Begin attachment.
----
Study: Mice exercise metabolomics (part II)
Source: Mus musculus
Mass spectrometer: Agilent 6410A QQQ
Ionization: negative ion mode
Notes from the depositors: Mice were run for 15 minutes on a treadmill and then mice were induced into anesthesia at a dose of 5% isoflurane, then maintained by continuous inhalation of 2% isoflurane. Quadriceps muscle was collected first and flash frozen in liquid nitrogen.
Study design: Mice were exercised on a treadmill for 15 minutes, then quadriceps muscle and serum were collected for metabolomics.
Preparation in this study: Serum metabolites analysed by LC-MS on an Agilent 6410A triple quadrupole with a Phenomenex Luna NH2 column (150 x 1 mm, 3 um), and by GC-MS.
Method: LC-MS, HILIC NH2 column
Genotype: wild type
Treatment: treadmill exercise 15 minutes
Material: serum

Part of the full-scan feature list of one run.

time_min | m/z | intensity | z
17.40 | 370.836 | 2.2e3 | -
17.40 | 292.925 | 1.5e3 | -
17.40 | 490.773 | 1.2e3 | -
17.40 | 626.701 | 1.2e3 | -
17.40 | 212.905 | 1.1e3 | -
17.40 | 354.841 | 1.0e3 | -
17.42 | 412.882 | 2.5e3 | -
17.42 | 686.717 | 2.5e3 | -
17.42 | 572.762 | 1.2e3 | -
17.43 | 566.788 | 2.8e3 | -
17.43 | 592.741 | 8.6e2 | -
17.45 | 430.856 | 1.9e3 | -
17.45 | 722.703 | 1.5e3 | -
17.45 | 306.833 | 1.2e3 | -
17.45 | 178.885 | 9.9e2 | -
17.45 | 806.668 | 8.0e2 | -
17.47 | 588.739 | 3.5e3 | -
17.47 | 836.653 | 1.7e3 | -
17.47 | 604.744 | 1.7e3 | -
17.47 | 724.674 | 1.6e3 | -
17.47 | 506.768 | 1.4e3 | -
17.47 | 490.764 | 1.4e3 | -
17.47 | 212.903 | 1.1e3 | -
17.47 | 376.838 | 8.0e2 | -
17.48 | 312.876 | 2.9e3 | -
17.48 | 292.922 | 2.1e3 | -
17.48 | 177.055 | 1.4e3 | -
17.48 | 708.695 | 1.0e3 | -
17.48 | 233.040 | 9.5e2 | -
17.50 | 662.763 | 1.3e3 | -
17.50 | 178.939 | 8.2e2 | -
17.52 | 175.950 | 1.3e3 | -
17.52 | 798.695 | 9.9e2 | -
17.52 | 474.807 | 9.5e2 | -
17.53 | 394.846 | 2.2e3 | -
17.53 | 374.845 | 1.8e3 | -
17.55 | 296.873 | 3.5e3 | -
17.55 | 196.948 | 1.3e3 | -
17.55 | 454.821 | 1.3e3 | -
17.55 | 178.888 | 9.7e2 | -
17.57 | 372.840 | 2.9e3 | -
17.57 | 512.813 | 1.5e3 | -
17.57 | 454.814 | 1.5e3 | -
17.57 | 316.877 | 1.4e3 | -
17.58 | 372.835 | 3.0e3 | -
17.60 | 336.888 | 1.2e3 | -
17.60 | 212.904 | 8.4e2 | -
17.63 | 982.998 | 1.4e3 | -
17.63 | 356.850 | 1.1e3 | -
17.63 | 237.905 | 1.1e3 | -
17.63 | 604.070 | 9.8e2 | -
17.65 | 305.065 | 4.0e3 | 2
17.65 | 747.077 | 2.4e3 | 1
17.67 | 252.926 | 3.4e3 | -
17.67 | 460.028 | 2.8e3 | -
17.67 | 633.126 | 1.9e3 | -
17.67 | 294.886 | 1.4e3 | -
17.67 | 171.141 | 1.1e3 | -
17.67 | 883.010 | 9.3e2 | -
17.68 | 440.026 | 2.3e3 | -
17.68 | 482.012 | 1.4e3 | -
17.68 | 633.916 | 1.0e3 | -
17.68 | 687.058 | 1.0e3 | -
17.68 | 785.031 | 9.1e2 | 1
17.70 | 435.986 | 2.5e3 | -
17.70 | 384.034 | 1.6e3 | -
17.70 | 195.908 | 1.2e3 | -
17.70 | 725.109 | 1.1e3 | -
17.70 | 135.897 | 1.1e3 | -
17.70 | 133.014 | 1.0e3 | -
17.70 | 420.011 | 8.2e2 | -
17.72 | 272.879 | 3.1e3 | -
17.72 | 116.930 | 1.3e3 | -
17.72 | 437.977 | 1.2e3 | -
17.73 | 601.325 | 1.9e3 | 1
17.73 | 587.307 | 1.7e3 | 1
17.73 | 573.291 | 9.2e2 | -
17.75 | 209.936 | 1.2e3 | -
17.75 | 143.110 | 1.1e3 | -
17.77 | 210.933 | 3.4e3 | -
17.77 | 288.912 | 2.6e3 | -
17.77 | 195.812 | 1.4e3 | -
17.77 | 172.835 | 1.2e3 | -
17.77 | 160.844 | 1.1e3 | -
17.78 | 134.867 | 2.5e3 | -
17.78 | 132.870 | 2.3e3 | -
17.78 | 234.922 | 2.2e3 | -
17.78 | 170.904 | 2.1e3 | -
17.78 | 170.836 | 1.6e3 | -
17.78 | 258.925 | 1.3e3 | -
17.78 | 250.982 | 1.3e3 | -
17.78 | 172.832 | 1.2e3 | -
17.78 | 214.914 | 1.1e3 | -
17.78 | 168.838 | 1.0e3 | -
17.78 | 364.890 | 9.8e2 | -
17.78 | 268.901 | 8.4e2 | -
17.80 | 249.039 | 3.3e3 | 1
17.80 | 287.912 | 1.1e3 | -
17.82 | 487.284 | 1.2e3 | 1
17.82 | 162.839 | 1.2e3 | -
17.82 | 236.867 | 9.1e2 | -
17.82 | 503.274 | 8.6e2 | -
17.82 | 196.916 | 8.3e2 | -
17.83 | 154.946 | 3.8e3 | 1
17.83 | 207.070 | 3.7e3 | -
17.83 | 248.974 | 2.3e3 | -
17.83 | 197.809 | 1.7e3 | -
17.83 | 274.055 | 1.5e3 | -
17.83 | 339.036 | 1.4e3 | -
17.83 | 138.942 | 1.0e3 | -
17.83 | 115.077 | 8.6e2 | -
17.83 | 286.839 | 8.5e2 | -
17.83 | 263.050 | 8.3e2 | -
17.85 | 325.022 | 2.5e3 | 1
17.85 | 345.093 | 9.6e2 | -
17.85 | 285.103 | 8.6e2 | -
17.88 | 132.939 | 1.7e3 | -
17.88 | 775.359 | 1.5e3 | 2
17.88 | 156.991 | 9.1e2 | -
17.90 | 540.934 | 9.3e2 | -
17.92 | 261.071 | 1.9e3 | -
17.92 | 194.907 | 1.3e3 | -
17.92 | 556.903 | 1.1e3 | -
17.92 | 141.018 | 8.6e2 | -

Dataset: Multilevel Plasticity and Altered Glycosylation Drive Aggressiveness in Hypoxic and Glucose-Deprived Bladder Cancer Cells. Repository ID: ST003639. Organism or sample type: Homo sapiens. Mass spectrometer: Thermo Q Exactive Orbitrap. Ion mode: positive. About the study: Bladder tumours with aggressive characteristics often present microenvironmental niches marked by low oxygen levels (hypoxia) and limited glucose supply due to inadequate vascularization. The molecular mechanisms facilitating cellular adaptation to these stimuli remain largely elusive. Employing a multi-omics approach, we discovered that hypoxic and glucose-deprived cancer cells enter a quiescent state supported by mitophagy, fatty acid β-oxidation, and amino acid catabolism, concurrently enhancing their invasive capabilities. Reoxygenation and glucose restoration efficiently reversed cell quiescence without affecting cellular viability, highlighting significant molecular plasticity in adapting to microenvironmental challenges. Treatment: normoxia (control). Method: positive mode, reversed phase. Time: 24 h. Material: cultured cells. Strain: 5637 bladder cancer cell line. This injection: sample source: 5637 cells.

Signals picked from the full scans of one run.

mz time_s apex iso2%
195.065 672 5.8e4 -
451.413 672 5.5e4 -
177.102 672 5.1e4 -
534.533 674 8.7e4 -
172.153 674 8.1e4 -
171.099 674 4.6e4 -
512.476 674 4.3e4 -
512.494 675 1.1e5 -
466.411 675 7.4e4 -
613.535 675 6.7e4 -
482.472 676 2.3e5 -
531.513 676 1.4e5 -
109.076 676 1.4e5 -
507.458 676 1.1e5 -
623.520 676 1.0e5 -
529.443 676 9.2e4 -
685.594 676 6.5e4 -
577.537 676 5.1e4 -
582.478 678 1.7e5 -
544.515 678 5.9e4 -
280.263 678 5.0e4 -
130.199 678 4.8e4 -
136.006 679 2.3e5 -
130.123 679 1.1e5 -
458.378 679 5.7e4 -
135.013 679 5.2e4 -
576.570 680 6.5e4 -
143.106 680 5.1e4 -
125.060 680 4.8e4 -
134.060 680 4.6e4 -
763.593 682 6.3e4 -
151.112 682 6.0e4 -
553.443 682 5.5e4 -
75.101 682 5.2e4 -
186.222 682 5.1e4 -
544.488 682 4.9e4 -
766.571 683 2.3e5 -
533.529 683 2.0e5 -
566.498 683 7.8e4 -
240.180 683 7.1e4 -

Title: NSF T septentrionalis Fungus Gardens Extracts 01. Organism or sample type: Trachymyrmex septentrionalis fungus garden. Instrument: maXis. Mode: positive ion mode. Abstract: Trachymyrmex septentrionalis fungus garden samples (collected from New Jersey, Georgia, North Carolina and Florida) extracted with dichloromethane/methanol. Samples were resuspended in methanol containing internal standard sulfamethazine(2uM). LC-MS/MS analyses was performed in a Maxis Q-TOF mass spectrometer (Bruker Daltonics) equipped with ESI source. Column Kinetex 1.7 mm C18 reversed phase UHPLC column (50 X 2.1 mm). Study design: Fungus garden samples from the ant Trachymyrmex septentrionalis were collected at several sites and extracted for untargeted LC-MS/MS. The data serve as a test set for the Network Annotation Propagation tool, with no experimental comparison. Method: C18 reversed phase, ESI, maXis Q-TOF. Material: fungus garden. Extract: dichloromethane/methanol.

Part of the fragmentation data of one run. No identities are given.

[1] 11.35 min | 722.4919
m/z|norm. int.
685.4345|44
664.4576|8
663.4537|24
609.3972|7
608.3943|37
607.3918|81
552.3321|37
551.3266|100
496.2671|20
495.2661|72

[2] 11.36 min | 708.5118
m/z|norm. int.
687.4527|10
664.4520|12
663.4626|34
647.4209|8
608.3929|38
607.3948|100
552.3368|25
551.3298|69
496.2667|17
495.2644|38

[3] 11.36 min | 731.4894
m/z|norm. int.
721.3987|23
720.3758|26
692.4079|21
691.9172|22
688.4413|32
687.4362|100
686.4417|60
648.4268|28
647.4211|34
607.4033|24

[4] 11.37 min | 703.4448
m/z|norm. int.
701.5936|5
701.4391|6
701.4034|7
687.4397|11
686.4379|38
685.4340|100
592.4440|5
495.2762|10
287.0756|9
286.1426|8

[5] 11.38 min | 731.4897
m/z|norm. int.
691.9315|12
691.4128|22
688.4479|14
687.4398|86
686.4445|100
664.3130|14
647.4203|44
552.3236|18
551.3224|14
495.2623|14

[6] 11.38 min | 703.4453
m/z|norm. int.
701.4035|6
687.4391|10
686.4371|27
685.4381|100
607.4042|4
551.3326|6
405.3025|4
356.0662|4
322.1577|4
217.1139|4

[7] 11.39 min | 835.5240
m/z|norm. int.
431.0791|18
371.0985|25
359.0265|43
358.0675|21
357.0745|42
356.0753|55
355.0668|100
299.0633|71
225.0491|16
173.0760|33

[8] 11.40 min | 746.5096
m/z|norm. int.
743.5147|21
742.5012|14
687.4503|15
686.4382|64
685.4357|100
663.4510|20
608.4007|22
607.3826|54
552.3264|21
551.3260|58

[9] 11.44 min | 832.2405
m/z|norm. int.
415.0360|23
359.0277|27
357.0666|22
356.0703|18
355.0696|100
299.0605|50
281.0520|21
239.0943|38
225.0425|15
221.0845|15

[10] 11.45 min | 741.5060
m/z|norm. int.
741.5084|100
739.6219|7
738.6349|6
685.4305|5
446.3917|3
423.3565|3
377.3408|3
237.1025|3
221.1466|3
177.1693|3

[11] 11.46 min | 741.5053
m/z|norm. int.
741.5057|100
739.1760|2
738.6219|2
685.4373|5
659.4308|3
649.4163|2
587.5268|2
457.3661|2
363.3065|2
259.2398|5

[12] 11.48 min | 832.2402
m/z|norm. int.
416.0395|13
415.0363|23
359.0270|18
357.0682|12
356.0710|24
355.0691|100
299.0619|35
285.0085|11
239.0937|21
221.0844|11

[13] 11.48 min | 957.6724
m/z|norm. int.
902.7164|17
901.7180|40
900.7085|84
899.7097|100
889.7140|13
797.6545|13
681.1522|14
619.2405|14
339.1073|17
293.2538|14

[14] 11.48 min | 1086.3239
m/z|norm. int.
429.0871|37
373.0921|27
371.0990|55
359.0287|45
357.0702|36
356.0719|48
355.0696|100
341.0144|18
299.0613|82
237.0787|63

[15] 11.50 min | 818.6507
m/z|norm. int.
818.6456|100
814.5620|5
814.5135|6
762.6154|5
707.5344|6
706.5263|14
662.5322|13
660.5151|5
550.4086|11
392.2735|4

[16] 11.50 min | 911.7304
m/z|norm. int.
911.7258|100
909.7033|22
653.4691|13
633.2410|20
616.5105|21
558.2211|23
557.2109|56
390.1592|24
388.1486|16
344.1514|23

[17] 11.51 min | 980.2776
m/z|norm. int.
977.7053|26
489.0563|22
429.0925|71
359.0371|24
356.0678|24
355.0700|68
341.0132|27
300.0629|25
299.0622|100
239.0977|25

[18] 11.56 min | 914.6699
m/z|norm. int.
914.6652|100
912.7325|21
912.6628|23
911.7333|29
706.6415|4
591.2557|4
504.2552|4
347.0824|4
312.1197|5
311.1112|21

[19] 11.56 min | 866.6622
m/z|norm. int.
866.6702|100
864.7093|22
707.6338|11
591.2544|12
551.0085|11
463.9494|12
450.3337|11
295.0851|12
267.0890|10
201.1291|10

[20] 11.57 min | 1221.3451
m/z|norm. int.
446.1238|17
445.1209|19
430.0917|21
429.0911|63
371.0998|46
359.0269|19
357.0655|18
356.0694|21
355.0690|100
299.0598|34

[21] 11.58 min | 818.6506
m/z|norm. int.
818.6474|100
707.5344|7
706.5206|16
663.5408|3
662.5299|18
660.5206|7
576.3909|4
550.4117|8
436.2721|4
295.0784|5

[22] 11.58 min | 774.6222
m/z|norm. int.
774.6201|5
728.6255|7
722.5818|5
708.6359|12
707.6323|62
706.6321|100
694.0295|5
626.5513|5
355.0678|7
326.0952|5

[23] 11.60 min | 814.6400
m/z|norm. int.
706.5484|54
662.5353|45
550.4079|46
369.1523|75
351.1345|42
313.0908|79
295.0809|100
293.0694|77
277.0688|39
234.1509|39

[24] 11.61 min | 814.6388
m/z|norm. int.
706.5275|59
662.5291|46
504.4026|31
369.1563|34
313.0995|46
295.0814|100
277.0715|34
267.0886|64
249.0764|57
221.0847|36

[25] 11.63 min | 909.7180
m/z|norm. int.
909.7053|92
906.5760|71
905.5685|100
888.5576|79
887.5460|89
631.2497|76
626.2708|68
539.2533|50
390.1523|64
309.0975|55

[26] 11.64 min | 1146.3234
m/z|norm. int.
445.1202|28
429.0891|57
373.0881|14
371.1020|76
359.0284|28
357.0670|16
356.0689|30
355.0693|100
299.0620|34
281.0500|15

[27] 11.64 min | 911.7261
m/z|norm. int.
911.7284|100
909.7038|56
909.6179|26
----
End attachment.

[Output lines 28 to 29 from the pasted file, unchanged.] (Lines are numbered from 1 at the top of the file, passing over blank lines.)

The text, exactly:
17.45 | 178.885 | 9.9e2 | -
17.45 | 806.668 | 8.0e2 | -